Postal’s plot revolves around an American twentysomething known only as Dude (Zack Ward). Dude lives in the ironically-named city of Paradise (Get it? Har-de-har-har!), a white-trash Mecca full of trailer-homes similar to the one occupied by he and his morbidly obese, cheating wife. After experiencing little luck in an ongoing job-search, Dude hits rock bottom and decides to take up work for his corrupt uncle Dave (Dave Foley), who runs a cultish hippie-commune in an estate that he has built using questionably-obtained funds. With the IRS pursuing him for unpaid back-taxes, Dave employs Dude in a scheme involving the robbery of a shipment of several hundred vulgar “Krotchy” dolls, hot items that he plans to sell on eBay to make enough cash to pay off the debt. The only problem: the dolls are being used by Osama bin Laden as concealed-containers for vials of bird-flu intended to be unleashed upon an unknowing American Public. As one would expect of such lunacy, the affair erupts in chaos by the time the climax kicks in.

     The press materials for Postal liken the movie to Borat in that it represents a satire that showcases modern stereotypes in order to form a running political commentary. Nowhere do said materials mention the pertinent fact that Sacha Baron Cohen’s film engaged in such a practice as a means to ultimately deconstruct the prejudices and bigotries expressed by its participants, unlike Postal, which creates and embraces them. The movie functions as one big “F-You” to Americans, with Boll depicting the country’s entire citizenry as members of one of two equally-repulsive groups: idiot redneck or deluded progressive. Extreme liberals and moral-relativists may attempt to claim that Boll is working to form a larger statement on the dangerous nature of American free-enterprise in general, but doing such gives him too much credit. It takes only a lick of common sense to realize that Postal is only concerned with surface-values. In fact, Boll himself even makes a cameo in one scene, as if to stamp his own personal signature onto the material and spit directly in his viewers’ faces.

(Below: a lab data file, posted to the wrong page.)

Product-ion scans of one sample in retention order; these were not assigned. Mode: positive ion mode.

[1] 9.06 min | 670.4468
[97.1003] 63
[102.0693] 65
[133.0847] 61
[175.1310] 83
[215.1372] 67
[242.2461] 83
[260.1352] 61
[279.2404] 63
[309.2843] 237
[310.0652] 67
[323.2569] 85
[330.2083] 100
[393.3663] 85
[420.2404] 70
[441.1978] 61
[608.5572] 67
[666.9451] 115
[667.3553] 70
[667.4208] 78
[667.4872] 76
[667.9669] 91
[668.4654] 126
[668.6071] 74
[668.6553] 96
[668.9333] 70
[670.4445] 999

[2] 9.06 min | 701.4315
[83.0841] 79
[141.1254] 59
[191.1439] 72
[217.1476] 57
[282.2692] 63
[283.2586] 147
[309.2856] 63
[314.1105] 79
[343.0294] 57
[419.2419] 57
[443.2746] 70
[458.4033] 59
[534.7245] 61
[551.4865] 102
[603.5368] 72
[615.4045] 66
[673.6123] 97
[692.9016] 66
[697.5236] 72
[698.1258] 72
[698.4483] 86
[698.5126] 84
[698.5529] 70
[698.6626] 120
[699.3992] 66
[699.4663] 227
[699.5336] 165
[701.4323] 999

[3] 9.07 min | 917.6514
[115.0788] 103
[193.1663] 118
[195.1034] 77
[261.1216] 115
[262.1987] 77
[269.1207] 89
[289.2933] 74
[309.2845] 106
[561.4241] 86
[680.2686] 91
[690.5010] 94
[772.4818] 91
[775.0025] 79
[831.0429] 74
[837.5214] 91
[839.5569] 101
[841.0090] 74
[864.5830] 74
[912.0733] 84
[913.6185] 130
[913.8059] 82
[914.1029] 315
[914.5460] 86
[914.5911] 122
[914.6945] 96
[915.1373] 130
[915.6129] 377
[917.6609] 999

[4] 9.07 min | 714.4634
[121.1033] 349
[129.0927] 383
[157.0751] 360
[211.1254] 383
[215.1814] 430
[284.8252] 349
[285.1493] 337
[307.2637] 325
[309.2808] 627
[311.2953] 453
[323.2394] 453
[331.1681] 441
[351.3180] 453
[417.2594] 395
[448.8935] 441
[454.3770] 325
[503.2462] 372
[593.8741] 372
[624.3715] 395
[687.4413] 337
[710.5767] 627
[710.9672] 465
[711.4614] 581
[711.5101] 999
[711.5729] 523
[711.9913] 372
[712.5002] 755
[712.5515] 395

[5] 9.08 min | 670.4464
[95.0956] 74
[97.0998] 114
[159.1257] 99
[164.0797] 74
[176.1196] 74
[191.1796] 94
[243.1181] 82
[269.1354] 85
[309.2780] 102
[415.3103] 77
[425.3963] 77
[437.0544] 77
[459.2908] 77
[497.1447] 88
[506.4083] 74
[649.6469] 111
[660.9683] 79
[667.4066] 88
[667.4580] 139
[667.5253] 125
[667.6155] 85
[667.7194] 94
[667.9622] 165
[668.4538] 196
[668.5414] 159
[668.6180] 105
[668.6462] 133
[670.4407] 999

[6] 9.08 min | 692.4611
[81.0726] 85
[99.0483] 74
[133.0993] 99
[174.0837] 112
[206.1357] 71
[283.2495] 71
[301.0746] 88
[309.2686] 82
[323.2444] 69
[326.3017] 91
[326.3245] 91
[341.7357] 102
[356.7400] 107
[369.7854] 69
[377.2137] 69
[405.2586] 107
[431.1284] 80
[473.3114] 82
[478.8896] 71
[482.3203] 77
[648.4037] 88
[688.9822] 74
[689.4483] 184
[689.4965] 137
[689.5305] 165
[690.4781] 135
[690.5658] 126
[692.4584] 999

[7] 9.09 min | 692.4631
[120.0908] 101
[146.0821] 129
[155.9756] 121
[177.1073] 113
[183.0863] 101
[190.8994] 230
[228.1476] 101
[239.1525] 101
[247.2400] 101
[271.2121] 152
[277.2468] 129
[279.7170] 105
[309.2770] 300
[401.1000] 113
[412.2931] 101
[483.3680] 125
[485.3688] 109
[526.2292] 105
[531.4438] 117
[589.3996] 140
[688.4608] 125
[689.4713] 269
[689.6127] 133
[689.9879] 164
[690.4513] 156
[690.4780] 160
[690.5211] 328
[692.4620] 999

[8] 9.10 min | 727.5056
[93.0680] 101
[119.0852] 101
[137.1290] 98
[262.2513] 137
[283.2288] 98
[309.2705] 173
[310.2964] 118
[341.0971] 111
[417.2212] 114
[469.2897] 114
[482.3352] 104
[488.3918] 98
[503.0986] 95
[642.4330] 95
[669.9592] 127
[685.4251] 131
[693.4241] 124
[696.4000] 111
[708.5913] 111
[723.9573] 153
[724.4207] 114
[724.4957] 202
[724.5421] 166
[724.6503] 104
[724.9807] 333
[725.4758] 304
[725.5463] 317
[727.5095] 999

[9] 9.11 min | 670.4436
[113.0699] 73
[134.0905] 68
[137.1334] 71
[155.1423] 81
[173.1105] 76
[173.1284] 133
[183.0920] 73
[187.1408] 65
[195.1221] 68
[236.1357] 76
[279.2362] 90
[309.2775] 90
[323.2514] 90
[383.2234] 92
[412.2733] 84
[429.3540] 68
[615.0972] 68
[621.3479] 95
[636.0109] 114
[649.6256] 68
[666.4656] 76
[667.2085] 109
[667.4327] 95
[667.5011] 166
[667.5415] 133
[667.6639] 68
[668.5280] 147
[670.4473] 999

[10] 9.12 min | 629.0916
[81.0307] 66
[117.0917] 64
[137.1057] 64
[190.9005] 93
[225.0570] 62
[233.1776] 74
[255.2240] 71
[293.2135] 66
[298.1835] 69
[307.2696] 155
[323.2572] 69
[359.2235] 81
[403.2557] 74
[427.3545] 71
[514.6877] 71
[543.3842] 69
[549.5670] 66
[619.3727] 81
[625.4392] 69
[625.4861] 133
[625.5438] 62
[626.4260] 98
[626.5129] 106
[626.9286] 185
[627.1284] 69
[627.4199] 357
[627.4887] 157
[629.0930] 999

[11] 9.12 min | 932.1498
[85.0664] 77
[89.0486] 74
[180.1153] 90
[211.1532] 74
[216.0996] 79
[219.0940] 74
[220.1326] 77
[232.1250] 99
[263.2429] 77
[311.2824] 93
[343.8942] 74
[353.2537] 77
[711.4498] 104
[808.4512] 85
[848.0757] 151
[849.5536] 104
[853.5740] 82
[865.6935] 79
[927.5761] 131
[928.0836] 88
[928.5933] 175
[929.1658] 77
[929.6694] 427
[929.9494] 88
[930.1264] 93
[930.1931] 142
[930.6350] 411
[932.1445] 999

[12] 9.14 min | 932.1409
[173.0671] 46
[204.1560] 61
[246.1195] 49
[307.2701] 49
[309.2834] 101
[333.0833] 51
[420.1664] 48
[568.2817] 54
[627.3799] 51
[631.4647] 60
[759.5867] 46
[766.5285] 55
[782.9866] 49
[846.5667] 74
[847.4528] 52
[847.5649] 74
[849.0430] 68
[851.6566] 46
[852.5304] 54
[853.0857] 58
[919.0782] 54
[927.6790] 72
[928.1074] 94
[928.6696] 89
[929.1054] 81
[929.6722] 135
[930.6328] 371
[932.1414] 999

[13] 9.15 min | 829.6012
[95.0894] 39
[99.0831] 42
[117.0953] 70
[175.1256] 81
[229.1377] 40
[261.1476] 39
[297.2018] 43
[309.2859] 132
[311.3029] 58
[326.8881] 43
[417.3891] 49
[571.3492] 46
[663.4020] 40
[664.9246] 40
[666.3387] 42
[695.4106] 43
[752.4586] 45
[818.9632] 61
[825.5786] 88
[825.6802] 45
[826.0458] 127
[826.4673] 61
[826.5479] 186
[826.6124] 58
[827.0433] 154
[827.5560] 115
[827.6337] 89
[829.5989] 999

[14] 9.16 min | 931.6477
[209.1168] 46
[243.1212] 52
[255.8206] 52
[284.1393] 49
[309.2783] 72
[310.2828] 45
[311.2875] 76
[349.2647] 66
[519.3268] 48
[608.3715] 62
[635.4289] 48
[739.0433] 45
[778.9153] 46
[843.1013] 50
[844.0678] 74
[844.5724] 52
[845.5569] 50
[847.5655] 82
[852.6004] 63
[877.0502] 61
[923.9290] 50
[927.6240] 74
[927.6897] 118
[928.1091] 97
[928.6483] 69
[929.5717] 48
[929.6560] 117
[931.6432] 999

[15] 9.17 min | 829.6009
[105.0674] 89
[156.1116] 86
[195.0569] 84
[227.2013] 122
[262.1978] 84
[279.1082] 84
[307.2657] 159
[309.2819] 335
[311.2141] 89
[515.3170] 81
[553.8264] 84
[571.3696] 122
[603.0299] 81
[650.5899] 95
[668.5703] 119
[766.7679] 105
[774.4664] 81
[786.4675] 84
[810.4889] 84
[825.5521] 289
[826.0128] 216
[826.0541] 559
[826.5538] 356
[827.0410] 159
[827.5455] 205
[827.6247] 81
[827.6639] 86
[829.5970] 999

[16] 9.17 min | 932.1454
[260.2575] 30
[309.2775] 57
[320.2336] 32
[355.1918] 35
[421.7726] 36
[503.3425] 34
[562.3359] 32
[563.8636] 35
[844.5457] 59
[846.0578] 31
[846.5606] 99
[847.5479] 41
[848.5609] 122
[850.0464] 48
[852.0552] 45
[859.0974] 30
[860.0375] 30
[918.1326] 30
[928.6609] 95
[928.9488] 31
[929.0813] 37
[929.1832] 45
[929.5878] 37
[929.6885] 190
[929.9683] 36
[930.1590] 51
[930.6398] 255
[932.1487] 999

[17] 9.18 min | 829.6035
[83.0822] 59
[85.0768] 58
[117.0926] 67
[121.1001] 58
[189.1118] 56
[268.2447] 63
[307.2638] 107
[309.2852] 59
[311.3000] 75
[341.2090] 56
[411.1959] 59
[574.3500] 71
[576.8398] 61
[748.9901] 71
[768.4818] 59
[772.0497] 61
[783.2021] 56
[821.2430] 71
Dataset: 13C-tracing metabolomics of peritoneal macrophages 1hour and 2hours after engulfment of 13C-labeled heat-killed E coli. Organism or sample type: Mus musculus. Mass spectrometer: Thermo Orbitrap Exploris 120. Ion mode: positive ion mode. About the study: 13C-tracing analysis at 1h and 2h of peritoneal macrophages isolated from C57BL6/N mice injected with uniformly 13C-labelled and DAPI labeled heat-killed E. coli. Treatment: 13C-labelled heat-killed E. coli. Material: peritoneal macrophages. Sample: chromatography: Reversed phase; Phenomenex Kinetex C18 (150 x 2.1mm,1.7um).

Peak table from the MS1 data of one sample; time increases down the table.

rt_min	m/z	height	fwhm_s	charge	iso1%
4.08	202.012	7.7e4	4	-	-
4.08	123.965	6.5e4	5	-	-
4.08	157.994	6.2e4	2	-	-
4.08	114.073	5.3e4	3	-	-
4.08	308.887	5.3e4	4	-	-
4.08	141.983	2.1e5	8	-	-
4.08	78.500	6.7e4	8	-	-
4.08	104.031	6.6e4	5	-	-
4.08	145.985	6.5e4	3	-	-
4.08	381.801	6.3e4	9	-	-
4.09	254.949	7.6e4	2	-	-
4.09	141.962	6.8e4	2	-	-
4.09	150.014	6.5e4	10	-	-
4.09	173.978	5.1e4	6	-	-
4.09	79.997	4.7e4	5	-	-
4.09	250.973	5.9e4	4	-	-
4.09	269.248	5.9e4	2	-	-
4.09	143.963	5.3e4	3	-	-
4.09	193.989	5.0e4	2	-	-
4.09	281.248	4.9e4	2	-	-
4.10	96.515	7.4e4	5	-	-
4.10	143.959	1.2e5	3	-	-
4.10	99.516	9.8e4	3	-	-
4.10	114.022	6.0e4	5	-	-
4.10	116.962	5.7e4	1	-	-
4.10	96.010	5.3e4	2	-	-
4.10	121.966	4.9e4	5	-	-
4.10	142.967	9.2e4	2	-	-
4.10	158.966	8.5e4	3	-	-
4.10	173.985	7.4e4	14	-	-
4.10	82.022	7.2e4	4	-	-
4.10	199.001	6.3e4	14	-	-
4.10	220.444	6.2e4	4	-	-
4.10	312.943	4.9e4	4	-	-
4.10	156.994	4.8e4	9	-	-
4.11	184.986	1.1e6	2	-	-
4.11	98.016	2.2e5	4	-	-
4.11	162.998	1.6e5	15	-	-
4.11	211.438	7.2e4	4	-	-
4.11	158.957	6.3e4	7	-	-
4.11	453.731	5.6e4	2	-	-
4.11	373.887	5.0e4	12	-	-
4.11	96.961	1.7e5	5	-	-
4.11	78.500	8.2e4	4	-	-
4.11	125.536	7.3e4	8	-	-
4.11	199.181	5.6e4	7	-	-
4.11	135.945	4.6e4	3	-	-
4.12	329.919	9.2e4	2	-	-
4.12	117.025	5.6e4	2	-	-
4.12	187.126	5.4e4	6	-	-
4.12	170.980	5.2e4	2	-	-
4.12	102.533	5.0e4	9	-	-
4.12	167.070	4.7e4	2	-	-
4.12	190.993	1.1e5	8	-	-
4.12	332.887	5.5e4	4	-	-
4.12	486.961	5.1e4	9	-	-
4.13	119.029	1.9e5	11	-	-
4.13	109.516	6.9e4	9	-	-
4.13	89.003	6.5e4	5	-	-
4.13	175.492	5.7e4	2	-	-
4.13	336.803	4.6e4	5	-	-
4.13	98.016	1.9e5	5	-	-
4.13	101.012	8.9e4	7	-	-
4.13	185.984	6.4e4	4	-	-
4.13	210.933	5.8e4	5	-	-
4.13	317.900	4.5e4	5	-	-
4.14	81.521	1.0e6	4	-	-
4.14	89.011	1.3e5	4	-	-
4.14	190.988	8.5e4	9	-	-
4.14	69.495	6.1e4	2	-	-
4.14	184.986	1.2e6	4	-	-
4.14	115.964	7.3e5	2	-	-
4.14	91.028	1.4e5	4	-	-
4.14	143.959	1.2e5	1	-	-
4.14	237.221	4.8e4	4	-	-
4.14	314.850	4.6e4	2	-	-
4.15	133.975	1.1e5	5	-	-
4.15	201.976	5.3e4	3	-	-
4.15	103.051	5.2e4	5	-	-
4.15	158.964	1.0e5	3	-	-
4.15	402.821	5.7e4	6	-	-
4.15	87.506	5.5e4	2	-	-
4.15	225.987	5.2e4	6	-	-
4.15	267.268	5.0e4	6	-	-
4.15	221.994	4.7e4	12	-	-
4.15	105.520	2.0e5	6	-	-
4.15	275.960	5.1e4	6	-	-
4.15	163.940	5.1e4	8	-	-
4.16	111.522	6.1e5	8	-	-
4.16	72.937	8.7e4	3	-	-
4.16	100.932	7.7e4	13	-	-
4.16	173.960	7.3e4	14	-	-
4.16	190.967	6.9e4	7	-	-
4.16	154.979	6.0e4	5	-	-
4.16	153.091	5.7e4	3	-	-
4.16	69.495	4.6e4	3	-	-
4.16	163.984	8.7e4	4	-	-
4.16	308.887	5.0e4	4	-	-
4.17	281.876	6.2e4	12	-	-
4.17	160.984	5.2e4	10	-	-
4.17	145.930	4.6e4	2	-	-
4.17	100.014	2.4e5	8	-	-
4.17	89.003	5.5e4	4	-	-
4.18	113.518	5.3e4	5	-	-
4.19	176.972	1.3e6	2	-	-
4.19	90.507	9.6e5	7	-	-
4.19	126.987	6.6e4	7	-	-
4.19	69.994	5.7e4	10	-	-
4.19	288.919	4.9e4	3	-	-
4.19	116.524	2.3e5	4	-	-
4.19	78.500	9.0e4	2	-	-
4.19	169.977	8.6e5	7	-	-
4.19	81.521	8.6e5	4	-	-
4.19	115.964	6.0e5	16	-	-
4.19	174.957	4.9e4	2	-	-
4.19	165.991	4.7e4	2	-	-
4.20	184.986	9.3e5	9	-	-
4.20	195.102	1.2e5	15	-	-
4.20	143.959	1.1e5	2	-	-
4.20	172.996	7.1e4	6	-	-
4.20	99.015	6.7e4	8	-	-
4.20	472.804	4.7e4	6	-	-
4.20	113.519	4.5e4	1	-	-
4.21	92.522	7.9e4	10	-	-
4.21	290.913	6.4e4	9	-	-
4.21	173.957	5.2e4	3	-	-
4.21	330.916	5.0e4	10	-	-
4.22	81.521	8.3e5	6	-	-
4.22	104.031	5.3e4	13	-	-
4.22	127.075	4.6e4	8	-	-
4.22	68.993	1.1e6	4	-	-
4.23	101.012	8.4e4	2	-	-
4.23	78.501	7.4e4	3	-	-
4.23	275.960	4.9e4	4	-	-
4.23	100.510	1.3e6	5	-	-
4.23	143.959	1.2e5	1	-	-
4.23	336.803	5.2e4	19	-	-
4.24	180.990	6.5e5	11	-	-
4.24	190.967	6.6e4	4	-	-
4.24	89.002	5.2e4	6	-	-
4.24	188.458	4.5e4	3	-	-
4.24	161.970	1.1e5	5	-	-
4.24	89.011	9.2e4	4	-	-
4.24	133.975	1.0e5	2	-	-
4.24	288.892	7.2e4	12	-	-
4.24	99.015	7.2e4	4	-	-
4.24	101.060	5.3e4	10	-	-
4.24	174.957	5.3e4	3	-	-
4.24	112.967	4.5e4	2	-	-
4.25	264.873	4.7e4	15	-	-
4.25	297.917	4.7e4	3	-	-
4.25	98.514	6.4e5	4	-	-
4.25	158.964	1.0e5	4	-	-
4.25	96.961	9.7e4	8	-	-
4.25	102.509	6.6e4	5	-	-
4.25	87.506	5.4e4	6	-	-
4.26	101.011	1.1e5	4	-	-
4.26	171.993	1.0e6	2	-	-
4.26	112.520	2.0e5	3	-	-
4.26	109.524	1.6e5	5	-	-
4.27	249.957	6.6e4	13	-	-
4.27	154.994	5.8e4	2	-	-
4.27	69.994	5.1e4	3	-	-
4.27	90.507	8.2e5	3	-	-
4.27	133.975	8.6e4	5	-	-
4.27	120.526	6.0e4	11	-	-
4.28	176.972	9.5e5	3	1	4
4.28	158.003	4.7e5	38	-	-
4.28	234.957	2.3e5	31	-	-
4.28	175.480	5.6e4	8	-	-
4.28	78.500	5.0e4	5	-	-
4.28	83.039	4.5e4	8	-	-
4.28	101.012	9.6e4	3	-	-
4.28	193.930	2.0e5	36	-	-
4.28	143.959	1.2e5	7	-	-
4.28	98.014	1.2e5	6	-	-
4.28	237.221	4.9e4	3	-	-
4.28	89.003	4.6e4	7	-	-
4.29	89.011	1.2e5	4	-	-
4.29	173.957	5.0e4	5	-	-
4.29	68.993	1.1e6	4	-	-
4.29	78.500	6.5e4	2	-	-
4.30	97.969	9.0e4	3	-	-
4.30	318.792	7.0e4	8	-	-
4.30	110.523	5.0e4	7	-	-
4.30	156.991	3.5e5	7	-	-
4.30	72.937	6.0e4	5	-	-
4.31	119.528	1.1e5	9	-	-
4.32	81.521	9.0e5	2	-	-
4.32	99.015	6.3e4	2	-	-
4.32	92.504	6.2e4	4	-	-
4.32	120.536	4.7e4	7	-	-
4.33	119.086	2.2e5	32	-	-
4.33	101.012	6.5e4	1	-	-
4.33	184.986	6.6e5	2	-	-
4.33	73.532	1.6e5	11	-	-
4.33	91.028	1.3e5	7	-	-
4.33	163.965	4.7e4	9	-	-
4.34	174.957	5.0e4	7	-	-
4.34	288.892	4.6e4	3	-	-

And did I mention that the movie features a story-thread that suggests that George W. Bush and bin Laden have been working together in executing the Iraq War? Or that its opening scene is a parody of the 9/11 attacks? Oh yes – it goes there. In fact, the movie even pushes the envelope as far as to include the image of Dubya and Osama holding hands and skipping into a mushroom-cloud-filled sunset in its final shot. Indeed, Postal may prove to be too silly to get overly worked up about. But to passively dismiss the picture allots Boll more respect as an artist than he deserves. Thankfully, most theatre chains have boycotted Postal, thereby prohibiting it from receiving the wide U.S. release that its studio had hoped it would be allowed. One thing’s for sure: it is a film that no hardworking American deserves to be fooled into wasting his or her money on by a manipulative, egotistical, godawful filmmaker and his insane financers. And you know what? I think I will now be signing the aforementioned anti-Boll petition after all.

-Danny Baldwin, Bucket Reviews

Review Published on: 5.20.2008

Screened on: 5.7.2008 at the Wilshire Screening Room in Beverly Hills, CA.


Postal is rated R and runs 99 minutes..